Among the great sadnesses a person who loves her city and devours the news can experience is the loss of trust in a media outlet. Specifically, her hometown newspaper.
There was a time when I looked forward to opening the San Francisco Chronicle. I've lived in the city for most of my life, and it was a simple pleasure to spread the pages out on the dining room table, reading all the happenings in Baghdad by the Bay and beyond. I believed the stories were correct, trusting that the journalists performed their jobs as objectively as possible. The assumption was that they conducted thorough investigations and did real-world legwork. Most importantly, that eyebrows shot up when information disseminated from City Hall or a biased source seemed fishy and would take feeling as a signal to dig until the true facts emerged.
Additionally, I believed that everything that was published on the front page was there because it was a vetted cross-section of the most crucial events playing out in our world. After all, the editorial team decides what goes in and what’s left out. It paints a picture. This is what you need to know, now.
Consequently it was exciting when, about ten years ago, the Chronicle asked if I would be among their new City Brights writers. We were chosen because we were “luminaries'' in the city; public figures in everything from the arts to technology. It was an illustrious group, including former mayor Willie Brown and comedian Will Durst. Our columns ran on SFGate, the digital version. I was given carte blanche over the content I produced. As my primary beat is consumer finance, I covered it using San Francisco as a backdrop. (My story about See’s Candy vs. Godiva was a hit, eliciting a slew of boisterous comments from passionate readers.) City Brights was discontinued in 2012. A damn good run.
Since then, I have continued to read the Chronicle, especially for regional news. I also contributed, writing an editorial about what to do when you see a person on our streets who appears to be in distress. Columnist Heather Knight did a pictorial feature on me, and we toured the city together, discussing the worsening humanitarian crisis in the Tenderloin. (I tossed the brown dress I wore that day because the comments about it were so brutal. Fine. It was an ugly dress.)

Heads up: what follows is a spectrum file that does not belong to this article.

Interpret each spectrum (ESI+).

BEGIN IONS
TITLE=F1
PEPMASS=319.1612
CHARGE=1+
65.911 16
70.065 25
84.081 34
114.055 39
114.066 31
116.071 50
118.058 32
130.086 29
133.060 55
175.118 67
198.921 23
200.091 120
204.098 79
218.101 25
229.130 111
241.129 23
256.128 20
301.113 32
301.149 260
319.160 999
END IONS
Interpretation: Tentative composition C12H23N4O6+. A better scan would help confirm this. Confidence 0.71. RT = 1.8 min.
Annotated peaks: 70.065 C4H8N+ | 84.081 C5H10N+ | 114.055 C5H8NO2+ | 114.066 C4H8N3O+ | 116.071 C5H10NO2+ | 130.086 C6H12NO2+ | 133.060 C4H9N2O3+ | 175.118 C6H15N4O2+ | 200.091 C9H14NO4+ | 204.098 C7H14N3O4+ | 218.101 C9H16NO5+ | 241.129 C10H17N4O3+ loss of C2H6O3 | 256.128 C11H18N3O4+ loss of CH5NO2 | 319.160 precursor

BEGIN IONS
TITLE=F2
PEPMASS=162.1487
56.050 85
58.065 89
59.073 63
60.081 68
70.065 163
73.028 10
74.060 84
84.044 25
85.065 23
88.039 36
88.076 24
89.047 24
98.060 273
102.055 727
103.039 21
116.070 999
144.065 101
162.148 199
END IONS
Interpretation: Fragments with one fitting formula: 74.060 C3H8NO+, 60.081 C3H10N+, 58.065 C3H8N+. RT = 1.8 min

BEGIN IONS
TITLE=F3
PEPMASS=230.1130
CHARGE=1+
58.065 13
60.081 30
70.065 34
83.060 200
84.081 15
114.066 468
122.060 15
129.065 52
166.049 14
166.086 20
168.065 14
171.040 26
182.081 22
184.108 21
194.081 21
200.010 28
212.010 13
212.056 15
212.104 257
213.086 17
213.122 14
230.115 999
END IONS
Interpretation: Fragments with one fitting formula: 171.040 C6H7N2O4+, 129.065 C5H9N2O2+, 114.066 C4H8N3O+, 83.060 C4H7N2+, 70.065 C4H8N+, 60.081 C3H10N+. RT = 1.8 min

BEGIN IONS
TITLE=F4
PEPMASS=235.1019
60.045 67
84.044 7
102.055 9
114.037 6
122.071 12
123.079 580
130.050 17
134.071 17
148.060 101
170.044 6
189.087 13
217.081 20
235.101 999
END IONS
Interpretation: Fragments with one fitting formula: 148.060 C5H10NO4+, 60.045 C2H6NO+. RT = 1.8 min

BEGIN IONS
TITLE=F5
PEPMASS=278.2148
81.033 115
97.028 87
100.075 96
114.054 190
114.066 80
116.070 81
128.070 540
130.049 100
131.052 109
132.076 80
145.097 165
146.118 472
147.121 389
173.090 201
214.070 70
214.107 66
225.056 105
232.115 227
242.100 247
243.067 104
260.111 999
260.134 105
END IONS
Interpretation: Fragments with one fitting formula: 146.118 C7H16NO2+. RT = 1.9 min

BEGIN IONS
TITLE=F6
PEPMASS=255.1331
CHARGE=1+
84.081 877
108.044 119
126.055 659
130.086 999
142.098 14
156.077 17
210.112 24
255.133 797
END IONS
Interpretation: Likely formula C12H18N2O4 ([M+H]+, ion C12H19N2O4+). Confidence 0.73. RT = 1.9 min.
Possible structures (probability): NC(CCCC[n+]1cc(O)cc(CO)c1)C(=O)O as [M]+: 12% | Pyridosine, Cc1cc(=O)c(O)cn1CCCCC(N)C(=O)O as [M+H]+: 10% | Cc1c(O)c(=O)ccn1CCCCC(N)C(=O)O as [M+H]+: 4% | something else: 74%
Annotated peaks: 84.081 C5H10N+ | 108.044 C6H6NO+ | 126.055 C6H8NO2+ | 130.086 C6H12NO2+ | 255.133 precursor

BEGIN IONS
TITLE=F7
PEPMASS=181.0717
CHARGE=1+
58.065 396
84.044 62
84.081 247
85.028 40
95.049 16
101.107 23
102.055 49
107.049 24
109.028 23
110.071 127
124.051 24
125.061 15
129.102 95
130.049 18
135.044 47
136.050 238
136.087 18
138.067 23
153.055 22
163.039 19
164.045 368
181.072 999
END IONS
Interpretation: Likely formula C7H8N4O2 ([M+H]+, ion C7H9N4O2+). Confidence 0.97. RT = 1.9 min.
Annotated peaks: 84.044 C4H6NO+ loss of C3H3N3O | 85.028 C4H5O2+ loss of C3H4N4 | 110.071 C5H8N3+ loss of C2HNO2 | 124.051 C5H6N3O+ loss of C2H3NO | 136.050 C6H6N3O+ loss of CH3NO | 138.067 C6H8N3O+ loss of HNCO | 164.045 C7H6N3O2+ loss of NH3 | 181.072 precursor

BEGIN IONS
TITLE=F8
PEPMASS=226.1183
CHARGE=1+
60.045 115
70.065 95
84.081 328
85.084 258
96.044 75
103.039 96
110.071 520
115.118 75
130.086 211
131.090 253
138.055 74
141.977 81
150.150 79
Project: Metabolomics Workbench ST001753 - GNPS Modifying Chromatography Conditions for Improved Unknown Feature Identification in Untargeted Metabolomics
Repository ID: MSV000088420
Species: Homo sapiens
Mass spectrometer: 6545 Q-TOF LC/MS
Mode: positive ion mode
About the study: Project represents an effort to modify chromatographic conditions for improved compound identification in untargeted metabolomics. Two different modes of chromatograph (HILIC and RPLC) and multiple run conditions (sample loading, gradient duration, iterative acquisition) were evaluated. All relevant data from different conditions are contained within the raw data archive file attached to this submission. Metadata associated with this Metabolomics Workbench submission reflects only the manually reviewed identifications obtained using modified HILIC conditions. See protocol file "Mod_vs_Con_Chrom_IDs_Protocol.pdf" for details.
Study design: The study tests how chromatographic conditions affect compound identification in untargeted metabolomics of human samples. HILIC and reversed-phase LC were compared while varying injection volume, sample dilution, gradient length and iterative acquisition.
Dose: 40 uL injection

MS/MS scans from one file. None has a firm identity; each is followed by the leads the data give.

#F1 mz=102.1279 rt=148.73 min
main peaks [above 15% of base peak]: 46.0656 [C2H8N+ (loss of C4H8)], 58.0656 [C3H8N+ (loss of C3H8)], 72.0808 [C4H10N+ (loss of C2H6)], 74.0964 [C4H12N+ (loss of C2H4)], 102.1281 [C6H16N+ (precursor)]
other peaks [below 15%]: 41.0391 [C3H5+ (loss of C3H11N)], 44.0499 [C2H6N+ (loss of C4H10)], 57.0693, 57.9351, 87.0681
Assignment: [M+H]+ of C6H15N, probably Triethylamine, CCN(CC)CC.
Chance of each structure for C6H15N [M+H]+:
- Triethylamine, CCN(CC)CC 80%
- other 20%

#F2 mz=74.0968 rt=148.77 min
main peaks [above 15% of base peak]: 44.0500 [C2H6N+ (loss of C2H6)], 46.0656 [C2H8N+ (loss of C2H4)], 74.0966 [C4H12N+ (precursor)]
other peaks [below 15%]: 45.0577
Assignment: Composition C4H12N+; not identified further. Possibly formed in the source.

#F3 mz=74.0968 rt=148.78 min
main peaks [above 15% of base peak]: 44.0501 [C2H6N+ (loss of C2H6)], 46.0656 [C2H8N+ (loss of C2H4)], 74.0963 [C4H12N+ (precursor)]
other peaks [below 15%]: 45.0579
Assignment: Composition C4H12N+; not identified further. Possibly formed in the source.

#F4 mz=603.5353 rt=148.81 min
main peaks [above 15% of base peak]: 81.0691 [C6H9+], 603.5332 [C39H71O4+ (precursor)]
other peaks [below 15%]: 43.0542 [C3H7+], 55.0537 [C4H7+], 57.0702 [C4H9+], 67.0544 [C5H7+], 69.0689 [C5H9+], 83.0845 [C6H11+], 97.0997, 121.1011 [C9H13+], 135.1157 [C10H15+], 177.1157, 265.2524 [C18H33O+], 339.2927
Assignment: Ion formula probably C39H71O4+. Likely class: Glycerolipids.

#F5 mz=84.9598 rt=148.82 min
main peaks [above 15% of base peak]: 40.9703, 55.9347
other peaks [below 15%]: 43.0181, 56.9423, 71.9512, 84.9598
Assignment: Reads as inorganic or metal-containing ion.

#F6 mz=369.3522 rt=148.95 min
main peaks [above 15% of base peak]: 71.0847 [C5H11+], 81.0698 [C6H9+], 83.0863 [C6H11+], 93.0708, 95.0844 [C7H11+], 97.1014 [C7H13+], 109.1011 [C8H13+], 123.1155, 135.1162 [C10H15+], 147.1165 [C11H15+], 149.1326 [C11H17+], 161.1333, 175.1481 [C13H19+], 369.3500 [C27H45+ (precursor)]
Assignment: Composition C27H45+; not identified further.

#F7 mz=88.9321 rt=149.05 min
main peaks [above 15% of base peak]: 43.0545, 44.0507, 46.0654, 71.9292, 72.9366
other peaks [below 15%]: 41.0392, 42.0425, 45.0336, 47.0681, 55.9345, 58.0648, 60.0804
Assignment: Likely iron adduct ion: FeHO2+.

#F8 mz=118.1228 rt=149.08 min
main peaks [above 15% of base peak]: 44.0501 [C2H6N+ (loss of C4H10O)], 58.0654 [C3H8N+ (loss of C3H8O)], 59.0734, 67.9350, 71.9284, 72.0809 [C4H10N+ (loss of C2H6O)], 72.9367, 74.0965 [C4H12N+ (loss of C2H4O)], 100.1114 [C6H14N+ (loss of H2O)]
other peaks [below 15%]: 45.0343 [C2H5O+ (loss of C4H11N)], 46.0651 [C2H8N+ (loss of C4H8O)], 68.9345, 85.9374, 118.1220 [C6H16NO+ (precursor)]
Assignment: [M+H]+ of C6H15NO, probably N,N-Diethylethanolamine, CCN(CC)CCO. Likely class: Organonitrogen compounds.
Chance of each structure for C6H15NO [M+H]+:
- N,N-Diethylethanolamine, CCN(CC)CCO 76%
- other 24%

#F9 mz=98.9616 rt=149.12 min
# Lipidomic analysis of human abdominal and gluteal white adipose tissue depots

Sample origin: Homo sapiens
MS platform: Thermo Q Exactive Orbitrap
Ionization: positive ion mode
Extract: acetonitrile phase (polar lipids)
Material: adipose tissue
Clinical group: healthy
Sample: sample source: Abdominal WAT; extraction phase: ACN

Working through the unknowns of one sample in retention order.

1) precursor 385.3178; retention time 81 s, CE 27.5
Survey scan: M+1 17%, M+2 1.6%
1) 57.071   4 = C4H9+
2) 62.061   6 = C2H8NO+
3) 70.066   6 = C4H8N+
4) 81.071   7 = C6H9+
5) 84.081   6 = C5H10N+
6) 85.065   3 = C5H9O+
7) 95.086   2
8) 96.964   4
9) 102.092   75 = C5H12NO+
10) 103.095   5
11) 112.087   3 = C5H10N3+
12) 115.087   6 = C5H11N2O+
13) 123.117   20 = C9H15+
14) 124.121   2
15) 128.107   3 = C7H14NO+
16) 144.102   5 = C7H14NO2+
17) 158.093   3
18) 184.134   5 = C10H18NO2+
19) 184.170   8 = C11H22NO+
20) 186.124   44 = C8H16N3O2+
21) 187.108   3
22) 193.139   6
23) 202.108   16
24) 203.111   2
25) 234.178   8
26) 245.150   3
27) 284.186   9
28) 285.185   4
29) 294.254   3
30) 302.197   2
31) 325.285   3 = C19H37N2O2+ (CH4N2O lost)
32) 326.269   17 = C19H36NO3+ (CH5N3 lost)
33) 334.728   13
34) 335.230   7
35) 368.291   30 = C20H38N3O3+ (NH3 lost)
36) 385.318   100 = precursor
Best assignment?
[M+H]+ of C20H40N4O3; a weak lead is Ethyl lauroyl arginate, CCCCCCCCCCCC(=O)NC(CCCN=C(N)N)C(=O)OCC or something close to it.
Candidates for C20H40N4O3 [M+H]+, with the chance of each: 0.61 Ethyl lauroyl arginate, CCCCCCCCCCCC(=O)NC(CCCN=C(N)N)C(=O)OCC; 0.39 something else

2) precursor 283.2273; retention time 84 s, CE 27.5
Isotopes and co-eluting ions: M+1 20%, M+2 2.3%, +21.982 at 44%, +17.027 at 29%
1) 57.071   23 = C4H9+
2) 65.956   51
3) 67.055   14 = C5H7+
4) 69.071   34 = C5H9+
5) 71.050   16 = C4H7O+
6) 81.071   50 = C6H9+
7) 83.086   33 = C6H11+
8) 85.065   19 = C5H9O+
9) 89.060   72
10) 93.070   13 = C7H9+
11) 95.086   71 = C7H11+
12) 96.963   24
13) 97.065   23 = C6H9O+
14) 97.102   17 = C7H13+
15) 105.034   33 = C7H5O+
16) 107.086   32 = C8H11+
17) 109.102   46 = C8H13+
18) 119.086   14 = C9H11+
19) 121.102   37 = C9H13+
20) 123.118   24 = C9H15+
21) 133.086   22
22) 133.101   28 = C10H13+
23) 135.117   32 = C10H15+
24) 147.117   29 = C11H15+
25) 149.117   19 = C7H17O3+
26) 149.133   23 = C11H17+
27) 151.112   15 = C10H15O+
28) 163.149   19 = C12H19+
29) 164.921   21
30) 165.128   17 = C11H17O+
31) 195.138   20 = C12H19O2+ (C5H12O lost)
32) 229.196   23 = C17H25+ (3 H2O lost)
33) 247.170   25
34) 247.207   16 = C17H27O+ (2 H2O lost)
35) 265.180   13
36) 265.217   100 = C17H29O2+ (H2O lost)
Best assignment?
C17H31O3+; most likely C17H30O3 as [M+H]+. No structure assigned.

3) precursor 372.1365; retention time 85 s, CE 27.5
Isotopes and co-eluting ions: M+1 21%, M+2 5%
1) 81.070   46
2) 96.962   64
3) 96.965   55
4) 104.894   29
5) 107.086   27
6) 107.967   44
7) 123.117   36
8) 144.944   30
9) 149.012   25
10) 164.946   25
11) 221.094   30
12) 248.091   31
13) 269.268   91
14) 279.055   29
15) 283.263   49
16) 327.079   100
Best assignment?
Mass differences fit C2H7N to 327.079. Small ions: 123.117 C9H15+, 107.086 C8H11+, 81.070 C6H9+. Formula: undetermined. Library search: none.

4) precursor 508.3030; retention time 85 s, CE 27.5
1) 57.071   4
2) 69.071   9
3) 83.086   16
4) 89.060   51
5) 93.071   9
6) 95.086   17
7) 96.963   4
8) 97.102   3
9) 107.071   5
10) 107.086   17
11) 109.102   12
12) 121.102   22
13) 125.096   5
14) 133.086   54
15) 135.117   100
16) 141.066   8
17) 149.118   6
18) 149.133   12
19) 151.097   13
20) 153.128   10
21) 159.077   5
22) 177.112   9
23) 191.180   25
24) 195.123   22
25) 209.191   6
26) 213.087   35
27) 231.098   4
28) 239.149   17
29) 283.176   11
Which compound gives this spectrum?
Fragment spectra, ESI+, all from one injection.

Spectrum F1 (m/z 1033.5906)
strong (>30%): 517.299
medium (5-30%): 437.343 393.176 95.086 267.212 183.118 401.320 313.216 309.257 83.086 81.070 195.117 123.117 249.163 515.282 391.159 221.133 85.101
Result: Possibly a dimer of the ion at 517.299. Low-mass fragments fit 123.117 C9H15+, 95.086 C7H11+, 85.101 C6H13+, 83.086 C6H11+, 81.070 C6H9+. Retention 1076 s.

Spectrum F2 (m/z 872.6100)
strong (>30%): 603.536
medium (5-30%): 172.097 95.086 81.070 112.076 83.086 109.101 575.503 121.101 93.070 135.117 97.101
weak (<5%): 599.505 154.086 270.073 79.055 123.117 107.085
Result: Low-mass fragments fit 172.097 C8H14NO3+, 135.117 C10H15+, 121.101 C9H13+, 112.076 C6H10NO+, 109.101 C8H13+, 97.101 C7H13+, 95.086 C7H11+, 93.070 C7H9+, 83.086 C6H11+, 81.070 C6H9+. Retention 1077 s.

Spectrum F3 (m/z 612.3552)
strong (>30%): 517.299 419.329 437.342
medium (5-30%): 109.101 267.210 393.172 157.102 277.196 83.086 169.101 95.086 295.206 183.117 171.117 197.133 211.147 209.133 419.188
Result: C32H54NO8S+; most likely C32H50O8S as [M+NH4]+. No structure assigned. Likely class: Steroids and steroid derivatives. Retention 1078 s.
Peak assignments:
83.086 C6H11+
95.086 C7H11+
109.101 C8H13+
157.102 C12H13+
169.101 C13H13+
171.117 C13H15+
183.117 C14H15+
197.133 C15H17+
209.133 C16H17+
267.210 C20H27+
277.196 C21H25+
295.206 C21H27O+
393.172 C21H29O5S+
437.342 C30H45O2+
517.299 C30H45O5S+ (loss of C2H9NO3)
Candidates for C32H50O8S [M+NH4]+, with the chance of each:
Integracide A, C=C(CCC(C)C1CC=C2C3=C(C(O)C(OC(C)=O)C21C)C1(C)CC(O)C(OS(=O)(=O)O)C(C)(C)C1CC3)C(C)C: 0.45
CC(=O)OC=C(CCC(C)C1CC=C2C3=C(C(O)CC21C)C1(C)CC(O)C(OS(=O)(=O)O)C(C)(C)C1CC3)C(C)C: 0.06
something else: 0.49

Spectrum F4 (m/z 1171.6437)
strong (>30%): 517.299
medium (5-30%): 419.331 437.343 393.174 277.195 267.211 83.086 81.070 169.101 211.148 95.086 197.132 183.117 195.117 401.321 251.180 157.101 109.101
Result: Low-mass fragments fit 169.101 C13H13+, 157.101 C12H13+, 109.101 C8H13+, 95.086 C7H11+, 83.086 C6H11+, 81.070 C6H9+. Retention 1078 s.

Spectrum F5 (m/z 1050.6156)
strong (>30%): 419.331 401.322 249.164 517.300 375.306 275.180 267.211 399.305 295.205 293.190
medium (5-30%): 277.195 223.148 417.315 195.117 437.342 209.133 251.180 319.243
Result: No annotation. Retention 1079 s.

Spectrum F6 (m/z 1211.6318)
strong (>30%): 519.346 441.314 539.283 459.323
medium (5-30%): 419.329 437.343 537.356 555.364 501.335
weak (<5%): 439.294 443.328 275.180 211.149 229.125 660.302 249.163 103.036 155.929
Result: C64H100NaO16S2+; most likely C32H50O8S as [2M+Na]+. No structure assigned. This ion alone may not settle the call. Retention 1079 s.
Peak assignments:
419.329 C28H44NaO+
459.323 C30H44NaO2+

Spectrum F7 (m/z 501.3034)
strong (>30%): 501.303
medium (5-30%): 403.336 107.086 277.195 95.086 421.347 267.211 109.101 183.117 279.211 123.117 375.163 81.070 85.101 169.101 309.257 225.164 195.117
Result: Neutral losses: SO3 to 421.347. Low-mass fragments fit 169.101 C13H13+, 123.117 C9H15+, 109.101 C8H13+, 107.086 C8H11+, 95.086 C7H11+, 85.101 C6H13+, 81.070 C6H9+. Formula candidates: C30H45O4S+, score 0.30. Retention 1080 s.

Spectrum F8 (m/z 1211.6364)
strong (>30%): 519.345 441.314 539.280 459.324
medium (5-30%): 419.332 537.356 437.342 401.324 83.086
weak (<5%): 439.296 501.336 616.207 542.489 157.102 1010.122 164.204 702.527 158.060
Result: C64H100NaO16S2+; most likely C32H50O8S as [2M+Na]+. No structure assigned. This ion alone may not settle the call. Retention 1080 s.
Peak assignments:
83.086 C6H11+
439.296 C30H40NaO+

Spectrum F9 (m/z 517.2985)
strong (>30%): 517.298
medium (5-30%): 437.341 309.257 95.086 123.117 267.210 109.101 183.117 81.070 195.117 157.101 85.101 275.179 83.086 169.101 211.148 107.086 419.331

Clearly the Chronicle and I have a long and great history, so it is with immense sadness that my time as a subscriber is coming to an end. Most stories are not worth reading because they’re so shallow and skewed. As San Francisco descends deeper into lawlessness, chaos, and blight - something residents, businesses, and visitors know - the Chronicle maintains a bizarre party line: Crime is not happening, and if it is, it’s not that bad. Look, we have statistics from our new, specialized data collection experts! All is well, all is well, all is well. Do not believe what you see.
We now have our very own Pravda.
The final nail for me was the front page on October 16, 2021. Walgreens Inc. had just announced it would be shuttering five locations in the city, bringing the total closures to 23 since 2018, largely due to constant and uncontrolled retail theft.
Residents and workers were upset because they knew how bad shoplifting had become, not just in the drugstore chain but in supermarkets, big box stores, and small businesses.
The city has been trying to portray the crimes as organized, but in reality it’s mainly individuals wandering in, taking what they want, then leaving with the goods. They either use the merchandise or sell it for their own profit. Such property crimes are rarely reported to the police because even if the thieves are caught, they aren’t prosecuted. Most of the thefts fall under the $950 threshold for felonies, and district attorney Chesa Boudin has made it his platform to avoid prosecution. I even reported how easy it is to steal, and demonstrated it by going undercover as a shoplifter at a Target store.
Nonetheless, the Chronicle made the decision to go with a series of propaganda filled reports. On the front page, each story claimed that what we’re witnessing is false. The paper even went so far as to dredge up a story from July by a New York criminal justice critic asserting that shoplifting is all a silly panic that “desperately needs some context.” The story was widely ridiculed (the comments are priceless) because his premise was so absurd.
So why rerun a dated, distorted story? Why add more to the false narrative that rampant crime isn’t causing retailers to pack up and leave with additional stories that are so poorly researched? Why haven’t the Chronicle’s editors and journalists stood up and said, “No, this doesn’t seem right. We’re going to do our own investigation and publish the results, even if it differs from the official numbers. That’s what a good newspaper does.”
Now we have a problem. A major media outlet that was once respected has lost credibility. Though there are a few fine reporters and columnists left, the reason to read is waning. I hope the Chronicle changes course and takes a stand against partisan reporting.
In the meantime, I went to cancel my subscription but was presented with the option to keep it going for an additional three months, for 99 cents. The price matches its current value, so I agreed. After that time has run, I’ll decide if it still is. I hope it’s worth a lot more.